Liveblogging World War II: November 18, 1942
David Glantz, Armageddon in Stalingrad, p. 714 ff.:
The [Russian] Briansk, Southweter, and Southern Fronts began their defense against Operation Blau on 28 June 1942 with… 1,310,000 men… suffered 568,347 casualties during the Voronezh-Voroshiovgrad defensive operation (28 June-24 July 1942), including 370,522 killed, mortally wounded, captured, or missing in action….
Thereafter the Stalingrad Front and Volga Flotilla began operations with a force of 447,600 men on 7 July… during the Stalingrad defensive operation (25 July-18 November 942) it and the Southeastern and Don Fronts lost another 643,842 men, including 323,586 killed, mortally wounded, captured, or missing in action…. [T]he Southern and North Caucasus Fronts and the Black Sea Fleet began operations along the Rostov and Caucasus axis on 25 July with… 603,200 men… suffered 373,911 casualties during the North Caucasus defensive operation… including 192,791 killed, mortally wounded, captured, or missing in action…. a total of 1,586,100 losses, including 886,889 killed, mortally wounded, captured, or missing in action….
Yet… the Southwestern, Don, and Stalingrad Fronts mustered a total strength of 1,143,500 men… at day's end on 18 November 1942….
Officially the Briansk and Southwestern Fronts lost 2436 tanks, 1376 guns and mortars, and 783 combat aircraft during Blau I and II…. Stalingrad, Southeastern, and Don Fronts lost 1426 tanks, 12137 guns, and 2063 combat aircraft during the Stalingrad defensive operation…. Southern, North Caucasus, and Trans-Caucasus Fronts lost another 990 tanks, 5049 guns and mortars, and 644 combat aircraft…. Thus the Red Army lost at least 4852 tanks during the five months… four times more than the 1260 tanks the Germans were able to field in Army Group South at the start of Operation Blau.
While the precise personnel losses of the German Army during Operation Blau remain relatively opaque… Sixth Army suffered 40068 casualties, including 1068 officers… from 21 August through 17 October…. Sixth Army probably suffered more than 100,000 casualties during Operation Blau even before the Soviet counteroffensive of November…. [T]he smaller Fourth Panzer Army suffered about 30,000 casualties during the advance on Stalingrad…. Romanian forces suffered 39,089 losses between 1 July and 31 October….
In regard to armor losses, because of the German effective evacuation and repair system it is virtually impossible to determine actual losses…. Overall figures indicate that the German Army lost a total of 1613 tanks during the period from 1 July to 30 November 1942… at least 1000 of them by the forces conducting Operation Blau (700 along the Veronezh and Stalingrad axes and 300 in the Caucasus)…. [By] early September the panzer and motorized divisions participating in Operation Blau were fortunate to muster as many as 30-40 operational tanks each, and frequently far fewer on any given day.
Thus, comparing these gross and often imprecise figures, the Soviets suffered at least 1.2 million casualties in the fighting along the Veronezh and Stalingrad axes from 28 June through 17 November 1942 compared with rough axis casualty total of 200,000…. the Soviets lost in excess of 4862 tanks as opposed to German losses of fewer than 700…. [T]he Caucasus… loss ratios… probably replicated the pattern… roughly 5:1 or 6:1 in the Germans' favor in personnel and a ratio of roughly 5:1 in the Germans' favor in armor.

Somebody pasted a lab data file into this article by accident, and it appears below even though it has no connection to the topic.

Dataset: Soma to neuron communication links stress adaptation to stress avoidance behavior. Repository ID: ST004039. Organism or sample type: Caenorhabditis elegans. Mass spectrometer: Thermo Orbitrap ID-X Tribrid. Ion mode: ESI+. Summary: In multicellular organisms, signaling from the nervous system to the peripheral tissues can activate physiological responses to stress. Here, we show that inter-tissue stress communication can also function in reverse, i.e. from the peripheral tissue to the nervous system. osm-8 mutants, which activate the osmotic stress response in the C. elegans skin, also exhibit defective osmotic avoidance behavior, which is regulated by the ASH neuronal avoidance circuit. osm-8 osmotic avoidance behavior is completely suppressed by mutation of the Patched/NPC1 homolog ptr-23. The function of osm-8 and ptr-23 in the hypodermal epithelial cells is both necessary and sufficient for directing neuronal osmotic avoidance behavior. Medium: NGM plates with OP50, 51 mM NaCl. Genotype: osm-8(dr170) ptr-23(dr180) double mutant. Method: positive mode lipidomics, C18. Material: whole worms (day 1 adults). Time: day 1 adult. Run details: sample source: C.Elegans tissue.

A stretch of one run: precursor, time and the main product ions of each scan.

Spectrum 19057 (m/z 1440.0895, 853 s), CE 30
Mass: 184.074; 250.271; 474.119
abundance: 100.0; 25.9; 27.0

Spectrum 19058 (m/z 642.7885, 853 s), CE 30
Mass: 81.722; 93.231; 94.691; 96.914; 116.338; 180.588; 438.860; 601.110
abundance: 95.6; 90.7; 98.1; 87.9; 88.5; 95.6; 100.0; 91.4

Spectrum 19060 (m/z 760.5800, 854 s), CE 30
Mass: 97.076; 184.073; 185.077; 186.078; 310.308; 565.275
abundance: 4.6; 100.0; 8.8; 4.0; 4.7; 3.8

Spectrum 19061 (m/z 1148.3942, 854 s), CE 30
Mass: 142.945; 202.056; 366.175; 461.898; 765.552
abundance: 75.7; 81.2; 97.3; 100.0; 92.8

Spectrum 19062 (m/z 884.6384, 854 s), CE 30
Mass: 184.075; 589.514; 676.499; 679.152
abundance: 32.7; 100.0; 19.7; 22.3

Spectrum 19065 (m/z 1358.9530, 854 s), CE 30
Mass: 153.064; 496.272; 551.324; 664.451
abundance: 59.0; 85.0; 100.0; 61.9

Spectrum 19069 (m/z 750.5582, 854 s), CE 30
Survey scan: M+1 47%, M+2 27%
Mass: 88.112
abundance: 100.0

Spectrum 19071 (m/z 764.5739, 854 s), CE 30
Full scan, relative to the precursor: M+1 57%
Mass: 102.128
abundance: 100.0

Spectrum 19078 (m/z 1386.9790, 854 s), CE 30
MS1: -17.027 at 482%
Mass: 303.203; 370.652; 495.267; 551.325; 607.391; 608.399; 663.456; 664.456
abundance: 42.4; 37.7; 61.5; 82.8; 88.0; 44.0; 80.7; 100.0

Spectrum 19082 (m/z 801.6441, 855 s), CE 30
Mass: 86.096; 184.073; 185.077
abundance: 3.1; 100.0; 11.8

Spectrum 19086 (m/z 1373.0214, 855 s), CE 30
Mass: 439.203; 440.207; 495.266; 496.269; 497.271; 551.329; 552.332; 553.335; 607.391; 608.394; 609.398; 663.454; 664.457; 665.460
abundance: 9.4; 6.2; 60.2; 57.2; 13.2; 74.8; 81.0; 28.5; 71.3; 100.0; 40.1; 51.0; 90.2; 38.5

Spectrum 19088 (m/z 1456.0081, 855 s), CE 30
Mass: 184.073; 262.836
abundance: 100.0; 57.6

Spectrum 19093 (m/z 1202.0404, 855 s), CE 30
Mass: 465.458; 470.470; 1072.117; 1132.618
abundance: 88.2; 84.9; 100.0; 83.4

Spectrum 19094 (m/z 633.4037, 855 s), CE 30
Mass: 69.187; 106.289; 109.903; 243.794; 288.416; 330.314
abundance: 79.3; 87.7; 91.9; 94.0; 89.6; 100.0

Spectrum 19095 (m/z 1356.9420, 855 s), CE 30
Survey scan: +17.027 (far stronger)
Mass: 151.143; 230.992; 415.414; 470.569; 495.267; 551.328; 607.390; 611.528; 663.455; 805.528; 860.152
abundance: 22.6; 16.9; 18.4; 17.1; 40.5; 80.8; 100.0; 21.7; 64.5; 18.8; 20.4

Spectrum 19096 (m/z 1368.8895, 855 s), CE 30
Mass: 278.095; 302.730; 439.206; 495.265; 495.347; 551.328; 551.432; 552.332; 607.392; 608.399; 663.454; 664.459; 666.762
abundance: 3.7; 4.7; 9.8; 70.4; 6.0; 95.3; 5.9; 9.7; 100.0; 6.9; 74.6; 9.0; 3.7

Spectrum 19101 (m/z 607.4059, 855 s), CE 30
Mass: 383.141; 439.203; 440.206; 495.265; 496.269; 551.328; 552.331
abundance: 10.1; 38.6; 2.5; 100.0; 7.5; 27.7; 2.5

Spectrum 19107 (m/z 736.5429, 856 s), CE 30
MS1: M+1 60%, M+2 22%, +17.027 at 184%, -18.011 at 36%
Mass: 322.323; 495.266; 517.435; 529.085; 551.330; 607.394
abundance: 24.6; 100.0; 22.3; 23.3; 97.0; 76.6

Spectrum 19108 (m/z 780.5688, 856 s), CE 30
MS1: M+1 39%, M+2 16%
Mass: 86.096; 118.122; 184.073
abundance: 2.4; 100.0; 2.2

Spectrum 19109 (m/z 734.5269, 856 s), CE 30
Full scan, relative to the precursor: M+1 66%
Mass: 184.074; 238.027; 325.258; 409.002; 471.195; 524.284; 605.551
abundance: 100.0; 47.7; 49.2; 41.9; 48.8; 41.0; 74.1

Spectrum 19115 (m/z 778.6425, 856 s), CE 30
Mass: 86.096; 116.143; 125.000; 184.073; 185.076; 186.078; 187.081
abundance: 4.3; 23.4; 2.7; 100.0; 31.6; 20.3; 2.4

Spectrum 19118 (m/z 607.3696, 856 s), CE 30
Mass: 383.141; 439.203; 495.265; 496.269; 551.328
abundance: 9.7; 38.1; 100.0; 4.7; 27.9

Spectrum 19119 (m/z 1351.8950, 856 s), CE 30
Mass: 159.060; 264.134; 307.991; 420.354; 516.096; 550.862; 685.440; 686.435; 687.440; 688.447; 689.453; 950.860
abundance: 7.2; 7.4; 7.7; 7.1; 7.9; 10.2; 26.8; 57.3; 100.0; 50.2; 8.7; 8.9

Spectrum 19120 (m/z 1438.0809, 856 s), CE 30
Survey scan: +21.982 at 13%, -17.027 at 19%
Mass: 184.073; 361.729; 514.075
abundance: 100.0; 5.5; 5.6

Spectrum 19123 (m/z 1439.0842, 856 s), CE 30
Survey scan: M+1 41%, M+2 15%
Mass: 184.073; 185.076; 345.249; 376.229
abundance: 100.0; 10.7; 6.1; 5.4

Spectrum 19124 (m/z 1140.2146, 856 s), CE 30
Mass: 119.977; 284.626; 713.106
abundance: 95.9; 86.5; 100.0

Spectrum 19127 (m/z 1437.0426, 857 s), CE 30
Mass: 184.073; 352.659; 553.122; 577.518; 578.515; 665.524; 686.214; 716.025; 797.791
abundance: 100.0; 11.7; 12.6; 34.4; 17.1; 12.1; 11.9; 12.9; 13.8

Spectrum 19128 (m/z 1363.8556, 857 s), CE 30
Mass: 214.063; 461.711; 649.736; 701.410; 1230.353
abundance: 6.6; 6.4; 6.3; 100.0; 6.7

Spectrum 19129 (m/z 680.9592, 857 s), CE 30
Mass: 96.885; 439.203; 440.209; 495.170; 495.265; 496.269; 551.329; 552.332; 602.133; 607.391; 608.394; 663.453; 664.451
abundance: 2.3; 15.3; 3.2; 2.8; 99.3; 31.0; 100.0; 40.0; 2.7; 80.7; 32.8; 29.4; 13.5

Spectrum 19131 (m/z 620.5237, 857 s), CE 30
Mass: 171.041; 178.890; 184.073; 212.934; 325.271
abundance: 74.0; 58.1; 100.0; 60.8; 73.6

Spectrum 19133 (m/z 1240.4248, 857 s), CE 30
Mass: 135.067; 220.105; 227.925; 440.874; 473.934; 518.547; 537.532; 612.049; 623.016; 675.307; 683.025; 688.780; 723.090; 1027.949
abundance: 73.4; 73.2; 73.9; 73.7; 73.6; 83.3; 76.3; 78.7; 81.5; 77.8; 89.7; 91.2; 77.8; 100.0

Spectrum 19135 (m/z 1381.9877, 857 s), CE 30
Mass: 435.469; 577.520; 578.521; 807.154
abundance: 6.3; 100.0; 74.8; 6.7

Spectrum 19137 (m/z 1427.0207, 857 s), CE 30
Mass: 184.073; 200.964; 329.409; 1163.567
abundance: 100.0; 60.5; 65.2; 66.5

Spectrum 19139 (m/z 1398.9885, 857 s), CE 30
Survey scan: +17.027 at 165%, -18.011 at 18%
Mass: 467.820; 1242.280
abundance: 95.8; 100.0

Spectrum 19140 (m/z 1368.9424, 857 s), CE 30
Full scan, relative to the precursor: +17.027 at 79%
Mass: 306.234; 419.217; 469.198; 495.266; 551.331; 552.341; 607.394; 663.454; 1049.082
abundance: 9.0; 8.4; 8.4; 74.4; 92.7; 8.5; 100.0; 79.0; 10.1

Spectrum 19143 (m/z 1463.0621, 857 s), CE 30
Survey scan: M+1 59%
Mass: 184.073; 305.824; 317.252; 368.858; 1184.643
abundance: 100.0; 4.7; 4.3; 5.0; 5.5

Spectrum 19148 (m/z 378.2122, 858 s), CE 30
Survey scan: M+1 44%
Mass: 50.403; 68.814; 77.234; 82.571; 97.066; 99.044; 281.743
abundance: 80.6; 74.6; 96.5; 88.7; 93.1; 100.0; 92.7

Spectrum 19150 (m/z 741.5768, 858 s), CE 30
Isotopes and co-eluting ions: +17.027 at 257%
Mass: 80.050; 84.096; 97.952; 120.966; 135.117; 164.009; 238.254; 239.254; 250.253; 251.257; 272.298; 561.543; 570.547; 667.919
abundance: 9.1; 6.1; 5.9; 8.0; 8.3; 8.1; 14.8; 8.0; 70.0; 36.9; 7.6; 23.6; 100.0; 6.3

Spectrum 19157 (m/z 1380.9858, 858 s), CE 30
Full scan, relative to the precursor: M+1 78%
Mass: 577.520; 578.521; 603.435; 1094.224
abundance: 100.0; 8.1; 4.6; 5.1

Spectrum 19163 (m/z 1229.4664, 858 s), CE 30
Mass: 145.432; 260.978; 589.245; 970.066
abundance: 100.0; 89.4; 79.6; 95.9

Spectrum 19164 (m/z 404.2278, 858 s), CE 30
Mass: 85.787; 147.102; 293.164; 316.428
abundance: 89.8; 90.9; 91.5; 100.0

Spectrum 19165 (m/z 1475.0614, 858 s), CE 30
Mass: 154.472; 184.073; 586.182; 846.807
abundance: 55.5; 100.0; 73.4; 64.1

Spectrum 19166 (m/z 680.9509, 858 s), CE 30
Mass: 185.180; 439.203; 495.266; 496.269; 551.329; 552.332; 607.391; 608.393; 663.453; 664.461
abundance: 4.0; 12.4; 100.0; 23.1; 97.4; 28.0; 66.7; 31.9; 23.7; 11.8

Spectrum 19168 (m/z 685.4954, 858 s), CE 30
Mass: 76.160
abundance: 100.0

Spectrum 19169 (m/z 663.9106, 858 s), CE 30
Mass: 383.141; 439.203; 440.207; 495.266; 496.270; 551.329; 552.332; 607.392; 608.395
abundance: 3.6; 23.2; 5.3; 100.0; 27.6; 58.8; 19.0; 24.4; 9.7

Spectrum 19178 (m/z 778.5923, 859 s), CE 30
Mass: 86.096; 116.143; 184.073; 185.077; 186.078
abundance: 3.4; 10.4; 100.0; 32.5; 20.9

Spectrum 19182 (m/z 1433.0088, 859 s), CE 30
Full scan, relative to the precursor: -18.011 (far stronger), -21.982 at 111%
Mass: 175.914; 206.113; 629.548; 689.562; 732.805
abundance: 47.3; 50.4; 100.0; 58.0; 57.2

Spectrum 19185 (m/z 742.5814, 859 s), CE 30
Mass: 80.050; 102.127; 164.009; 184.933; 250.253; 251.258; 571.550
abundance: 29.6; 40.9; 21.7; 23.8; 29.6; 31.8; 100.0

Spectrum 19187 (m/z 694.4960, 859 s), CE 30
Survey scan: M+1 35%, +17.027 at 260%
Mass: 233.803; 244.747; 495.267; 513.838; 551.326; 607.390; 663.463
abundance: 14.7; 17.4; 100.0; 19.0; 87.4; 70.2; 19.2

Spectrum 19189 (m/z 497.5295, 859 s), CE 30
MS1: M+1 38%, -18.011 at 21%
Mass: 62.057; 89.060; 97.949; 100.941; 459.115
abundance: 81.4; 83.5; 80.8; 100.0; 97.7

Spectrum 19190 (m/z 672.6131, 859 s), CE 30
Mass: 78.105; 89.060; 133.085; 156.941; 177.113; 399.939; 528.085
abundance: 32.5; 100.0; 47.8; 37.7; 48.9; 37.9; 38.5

However, given the Soviets' immense manpower bar and productive rate (about 2000 tanks per month as compared with the far more limited German resources in both respects), the Red Army could endure such losses far more readily than could the Germans…. [T]he Soviets would win any war of attrition, particularly if and when they learned to exploit their resources more effectively.
Hitler… must bear a large measure of responsibility for the dispersal of effort the constant shifting of air and ground assets between the Crimea, Stalingrad, and the Caucasus not to mention Western Europe and Leningrad…. Germany, if Hitler had concentrated his forces and resources, might have taken either Stalingrad or the Caucasus oil fields in 1942 but was incapable of capturing both. The latter goal appears especially possible in retrospect given that the Red Army had its own logistical difficulties in the Caucasus region. Instead, however, each of the two German army groups found its advance dependent on a handful of inadequately supplied mechanized divisions, supported by perhaps a dozen infantry or mountain divisions, while the remaining German and satellite troops had to defend their long open flanks. Stuck at the end of two long and diverging logistical chains, Army Groups B and A suffered separate and nearly simultaneous failures.
November 18, 1942: After a short barrage (the Germans lacked artillery ammunition after days of fighting) groups Scheele and Seydel attacked. They encircled the forces of 95th Rifle Division in the leather factory and eliminate all but 2 men. Otherwise… the weak, but determined, Soviet defenders were able to pin the attackers by carefully placed machine-gun posts and mobile defences. Houses could no longer be defended as stubbornly as the days before, so the responsible commanders abandoned them instead, retreated to safe positions, and counterattacked the Germans’ exposed flanks….
Ljudnikov’s defenders saw that the Germans were moving reinforcements, drawn from rear area service units, forward to their front lines…. Ljudnikov… [was] sure that the Germans would renew their attacks the next day. His soldiers held a few hundred square metres and his division was down to a couple of hundred men…. Polkovnik Ljudnikow knew that the next day might be his last, but he was not willing to give up. After ordering all possible preparations for the next day, he retired to the quiet of his command post and contemplated the coming day.